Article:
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Am J Med Genet B Neuropsychiatr Genet. 2015 Jan;168B(1):36-44. doi: 10.1002/ajmg.b.32278. Epub 2014 Oct 29.

DNA extracted from saliva for methylation studies of psychiatric traits: evidence tissue specificity and relatedness to brain.

Author information

1
Department of Psychiatry and Behavioral Sciences, Emory University School of Medicine, Atlanta, Georgia; Genetics and Molecular Biology Program, Emory University, Atlanta, Georgia.

Abstract

DNA methylation has become increasingly recognized in the etiology of psychiatric disorders. Because brain tissue is not accessible in living humans, epigenetic studies are most often conducted in blood. Saliva is often collected for genotyping studies but is rarely used to examine DNA methylation because the proportion of epithelial cells and leukocytes varies extensively between individuals. The goal of this study was to evaluate whether saliva DNA is informative for studies of psychiatric disorders. DNA methylation (HumanMethylation450 BeadChip) was assessed in saliva and blood samples from 64 adult African Americans. Analyses were conducted using linear regression adjusted for appropriate covariates, including estimated cellular proportions. DNA methylation from brain tissues (cerebellum, frontal cortex, entorhinal cortex, and superior temporal gyrus) was obtained from a publically available dataset. Saliva and blood methylation was clearly distinguishable though there was positive correlation overall. There was little correlation in CpG sites within relevant candidate genes. Correlated CpG sites were more likely to occur in areas of low CpG density (i.e., CpG shores and open seas). There was more variability in CpG sites from saliva than blood, which may reflect its heterogeneity. Finally, DNA methylation in saliva appeared more similar to patterns from each of the brain regions examined overall than methylation in blood. Thus, this study provides a framework for using DNA methylation from saliva and suggests that DNA methylation of saliva may offer distinct opportunities for epidemiological and longitudinal studies of psychiatric traits.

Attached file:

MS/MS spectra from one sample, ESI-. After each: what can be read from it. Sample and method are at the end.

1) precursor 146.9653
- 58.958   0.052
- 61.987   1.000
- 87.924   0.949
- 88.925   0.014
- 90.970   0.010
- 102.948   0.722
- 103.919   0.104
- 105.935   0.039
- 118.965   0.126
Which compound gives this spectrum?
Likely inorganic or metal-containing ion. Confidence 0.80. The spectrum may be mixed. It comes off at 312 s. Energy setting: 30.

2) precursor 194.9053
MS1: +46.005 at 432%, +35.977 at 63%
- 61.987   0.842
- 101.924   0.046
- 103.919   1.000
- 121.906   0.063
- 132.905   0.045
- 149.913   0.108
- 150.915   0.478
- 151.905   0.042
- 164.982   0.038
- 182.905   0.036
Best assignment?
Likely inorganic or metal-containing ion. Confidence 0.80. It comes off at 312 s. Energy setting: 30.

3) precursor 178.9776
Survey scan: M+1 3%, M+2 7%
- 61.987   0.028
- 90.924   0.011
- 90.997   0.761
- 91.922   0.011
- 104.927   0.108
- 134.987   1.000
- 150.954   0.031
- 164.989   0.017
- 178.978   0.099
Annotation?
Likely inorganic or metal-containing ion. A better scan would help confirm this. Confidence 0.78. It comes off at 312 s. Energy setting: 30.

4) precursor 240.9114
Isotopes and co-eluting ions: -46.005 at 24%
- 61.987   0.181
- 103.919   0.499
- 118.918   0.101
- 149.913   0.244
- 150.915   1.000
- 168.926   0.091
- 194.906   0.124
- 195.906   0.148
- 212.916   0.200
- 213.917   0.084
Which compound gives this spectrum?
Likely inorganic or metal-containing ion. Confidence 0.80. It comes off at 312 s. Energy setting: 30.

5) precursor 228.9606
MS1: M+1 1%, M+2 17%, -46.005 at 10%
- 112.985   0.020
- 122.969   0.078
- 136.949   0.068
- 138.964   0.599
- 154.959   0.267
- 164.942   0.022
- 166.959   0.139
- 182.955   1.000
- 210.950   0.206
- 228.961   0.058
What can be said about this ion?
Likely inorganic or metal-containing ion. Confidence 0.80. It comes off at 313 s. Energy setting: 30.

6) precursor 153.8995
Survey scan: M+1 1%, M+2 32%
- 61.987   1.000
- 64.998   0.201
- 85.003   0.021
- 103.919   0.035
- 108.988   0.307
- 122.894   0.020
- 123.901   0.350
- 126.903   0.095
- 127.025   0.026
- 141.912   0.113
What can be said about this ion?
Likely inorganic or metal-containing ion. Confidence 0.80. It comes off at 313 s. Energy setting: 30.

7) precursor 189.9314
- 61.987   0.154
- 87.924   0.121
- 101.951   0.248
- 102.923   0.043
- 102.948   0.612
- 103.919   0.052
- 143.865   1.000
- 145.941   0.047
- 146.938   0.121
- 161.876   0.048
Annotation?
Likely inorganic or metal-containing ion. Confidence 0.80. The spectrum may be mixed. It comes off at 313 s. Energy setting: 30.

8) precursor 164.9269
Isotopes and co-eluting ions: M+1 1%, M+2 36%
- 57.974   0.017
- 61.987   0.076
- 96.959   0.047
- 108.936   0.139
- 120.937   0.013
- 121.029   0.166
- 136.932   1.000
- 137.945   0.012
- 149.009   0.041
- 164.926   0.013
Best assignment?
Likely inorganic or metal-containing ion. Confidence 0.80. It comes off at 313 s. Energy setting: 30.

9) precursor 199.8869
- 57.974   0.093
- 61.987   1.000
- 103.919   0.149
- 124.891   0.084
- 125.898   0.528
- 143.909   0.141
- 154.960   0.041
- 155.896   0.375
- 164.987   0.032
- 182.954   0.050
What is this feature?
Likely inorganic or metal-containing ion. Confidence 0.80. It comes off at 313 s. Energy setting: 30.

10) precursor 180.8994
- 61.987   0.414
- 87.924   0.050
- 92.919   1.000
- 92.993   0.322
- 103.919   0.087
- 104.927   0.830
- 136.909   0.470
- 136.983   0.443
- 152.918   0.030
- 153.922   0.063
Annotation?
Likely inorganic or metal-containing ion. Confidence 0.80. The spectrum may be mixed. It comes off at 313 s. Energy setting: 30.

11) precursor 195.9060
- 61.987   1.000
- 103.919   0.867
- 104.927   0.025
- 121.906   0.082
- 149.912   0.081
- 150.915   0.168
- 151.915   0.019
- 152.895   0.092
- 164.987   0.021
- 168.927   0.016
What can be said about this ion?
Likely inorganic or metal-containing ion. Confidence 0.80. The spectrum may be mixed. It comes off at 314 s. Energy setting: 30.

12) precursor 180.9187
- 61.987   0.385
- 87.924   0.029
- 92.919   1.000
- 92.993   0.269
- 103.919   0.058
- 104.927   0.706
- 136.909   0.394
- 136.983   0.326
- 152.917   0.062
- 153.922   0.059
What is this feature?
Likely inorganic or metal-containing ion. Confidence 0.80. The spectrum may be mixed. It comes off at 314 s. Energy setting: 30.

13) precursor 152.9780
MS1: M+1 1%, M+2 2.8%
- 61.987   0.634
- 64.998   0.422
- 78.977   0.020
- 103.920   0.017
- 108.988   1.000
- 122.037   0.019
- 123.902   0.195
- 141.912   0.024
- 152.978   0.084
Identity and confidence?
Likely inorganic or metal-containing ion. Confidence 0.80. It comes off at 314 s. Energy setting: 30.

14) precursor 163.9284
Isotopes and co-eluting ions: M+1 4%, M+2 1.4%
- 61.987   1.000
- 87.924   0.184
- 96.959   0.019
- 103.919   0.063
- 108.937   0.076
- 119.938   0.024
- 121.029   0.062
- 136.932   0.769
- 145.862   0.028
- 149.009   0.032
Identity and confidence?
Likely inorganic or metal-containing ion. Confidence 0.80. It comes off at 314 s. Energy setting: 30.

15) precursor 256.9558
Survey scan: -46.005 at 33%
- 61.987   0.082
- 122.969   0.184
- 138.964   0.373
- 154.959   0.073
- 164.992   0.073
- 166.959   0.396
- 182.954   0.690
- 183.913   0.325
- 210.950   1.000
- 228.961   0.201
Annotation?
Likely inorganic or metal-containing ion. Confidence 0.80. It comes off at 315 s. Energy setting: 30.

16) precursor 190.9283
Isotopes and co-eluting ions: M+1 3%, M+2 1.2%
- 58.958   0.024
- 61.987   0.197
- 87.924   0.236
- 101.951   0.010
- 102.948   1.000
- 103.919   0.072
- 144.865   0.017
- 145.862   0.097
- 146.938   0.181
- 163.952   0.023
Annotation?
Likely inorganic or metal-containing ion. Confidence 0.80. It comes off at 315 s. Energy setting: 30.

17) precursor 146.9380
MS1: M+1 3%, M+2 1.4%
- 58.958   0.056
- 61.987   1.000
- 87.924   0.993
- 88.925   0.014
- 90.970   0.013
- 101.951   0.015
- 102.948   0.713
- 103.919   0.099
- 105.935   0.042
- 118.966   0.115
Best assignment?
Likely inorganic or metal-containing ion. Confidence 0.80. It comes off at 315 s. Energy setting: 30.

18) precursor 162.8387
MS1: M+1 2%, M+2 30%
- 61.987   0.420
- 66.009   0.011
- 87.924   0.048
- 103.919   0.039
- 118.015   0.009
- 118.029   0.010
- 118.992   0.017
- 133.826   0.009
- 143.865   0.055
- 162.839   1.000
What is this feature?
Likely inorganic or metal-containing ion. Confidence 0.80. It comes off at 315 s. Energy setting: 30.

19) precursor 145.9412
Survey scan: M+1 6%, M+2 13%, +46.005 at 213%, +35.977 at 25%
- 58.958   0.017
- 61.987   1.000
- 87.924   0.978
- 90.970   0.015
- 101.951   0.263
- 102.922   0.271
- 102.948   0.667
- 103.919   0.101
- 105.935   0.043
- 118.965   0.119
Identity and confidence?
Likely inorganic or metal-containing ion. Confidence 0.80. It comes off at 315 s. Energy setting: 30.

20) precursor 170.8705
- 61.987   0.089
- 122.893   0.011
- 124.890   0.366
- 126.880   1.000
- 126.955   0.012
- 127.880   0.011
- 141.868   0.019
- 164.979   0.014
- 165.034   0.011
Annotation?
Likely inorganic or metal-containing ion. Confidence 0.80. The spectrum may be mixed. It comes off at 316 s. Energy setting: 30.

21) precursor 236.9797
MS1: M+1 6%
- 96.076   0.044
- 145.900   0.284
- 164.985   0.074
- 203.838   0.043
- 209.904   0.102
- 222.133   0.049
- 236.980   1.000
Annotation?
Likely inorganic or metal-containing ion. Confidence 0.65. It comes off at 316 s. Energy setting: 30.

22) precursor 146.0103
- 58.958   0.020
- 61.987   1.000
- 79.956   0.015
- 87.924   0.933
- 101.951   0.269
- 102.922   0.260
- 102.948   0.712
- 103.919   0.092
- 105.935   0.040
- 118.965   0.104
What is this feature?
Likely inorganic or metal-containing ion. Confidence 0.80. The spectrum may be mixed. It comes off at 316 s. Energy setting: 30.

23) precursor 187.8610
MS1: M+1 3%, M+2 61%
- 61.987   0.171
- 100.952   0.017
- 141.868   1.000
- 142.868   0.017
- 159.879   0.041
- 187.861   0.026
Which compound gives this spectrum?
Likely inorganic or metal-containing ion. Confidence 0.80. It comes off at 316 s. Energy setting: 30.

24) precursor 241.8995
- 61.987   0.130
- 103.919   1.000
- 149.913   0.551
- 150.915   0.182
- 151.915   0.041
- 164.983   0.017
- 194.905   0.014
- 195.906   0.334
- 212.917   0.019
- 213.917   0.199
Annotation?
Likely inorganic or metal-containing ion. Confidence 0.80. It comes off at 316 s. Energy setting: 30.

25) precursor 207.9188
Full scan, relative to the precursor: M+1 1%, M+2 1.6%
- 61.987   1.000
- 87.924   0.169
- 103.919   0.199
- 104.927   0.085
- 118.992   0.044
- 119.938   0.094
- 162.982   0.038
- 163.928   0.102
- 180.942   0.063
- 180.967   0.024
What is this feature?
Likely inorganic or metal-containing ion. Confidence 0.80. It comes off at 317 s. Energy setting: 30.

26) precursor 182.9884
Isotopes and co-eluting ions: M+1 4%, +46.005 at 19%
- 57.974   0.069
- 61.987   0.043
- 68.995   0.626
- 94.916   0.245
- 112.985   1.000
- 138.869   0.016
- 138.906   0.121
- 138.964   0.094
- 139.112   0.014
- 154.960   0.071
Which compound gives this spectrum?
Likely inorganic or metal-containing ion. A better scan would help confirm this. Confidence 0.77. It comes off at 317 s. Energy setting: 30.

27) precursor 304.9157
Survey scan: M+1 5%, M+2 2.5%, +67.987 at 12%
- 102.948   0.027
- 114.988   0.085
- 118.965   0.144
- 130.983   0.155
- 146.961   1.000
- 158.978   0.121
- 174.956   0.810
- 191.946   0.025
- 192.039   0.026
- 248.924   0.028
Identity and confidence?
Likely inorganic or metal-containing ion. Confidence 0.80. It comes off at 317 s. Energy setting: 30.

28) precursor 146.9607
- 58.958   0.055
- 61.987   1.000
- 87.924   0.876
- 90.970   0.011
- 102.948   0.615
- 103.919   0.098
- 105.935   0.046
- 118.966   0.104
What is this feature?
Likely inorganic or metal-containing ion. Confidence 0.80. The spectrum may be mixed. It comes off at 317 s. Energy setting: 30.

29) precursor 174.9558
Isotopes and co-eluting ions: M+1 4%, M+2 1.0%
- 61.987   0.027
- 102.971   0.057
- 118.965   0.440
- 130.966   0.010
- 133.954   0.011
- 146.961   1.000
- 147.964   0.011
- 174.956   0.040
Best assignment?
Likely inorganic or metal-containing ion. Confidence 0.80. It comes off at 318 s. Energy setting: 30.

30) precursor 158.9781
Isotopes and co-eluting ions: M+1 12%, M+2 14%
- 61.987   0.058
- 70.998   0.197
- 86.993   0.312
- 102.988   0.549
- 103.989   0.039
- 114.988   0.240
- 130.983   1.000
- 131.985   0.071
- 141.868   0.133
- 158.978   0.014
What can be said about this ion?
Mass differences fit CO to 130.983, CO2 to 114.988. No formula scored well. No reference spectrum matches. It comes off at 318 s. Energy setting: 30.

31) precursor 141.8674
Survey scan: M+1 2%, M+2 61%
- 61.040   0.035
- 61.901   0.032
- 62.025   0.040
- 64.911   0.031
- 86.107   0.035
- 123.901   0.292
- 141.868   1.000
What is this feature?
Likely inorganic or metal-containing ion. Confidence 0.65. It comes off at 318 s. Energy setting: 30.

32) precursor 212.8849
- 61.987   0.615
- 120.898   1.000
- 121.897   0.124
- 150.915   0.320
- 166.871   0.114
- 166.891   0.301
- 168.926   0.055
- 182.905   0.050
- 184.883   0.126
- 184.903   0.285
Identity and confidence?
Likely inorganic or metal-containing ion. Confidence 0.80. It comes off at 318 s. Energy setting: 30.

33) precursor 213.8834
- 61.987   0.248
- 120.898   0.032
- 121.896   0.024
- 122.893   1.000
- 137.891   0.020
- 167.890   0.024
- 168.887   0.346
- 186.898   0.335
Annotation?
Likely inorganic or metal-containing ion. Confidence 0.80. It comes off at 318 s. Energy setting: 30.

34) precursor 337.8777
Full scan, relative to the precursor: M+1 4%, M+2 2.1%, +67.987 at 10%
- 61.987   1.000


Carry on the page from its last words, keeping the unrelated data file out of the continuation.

KEYWORDS:

EWAS; HumanMethylation450; biomarker; epigenetic; oragene

PMID:
25355443
PMCID:
PMC4610814
DOI:
10.1002/ajmg.b.32278
[Indexed for MEDLINE]
Free PMC Article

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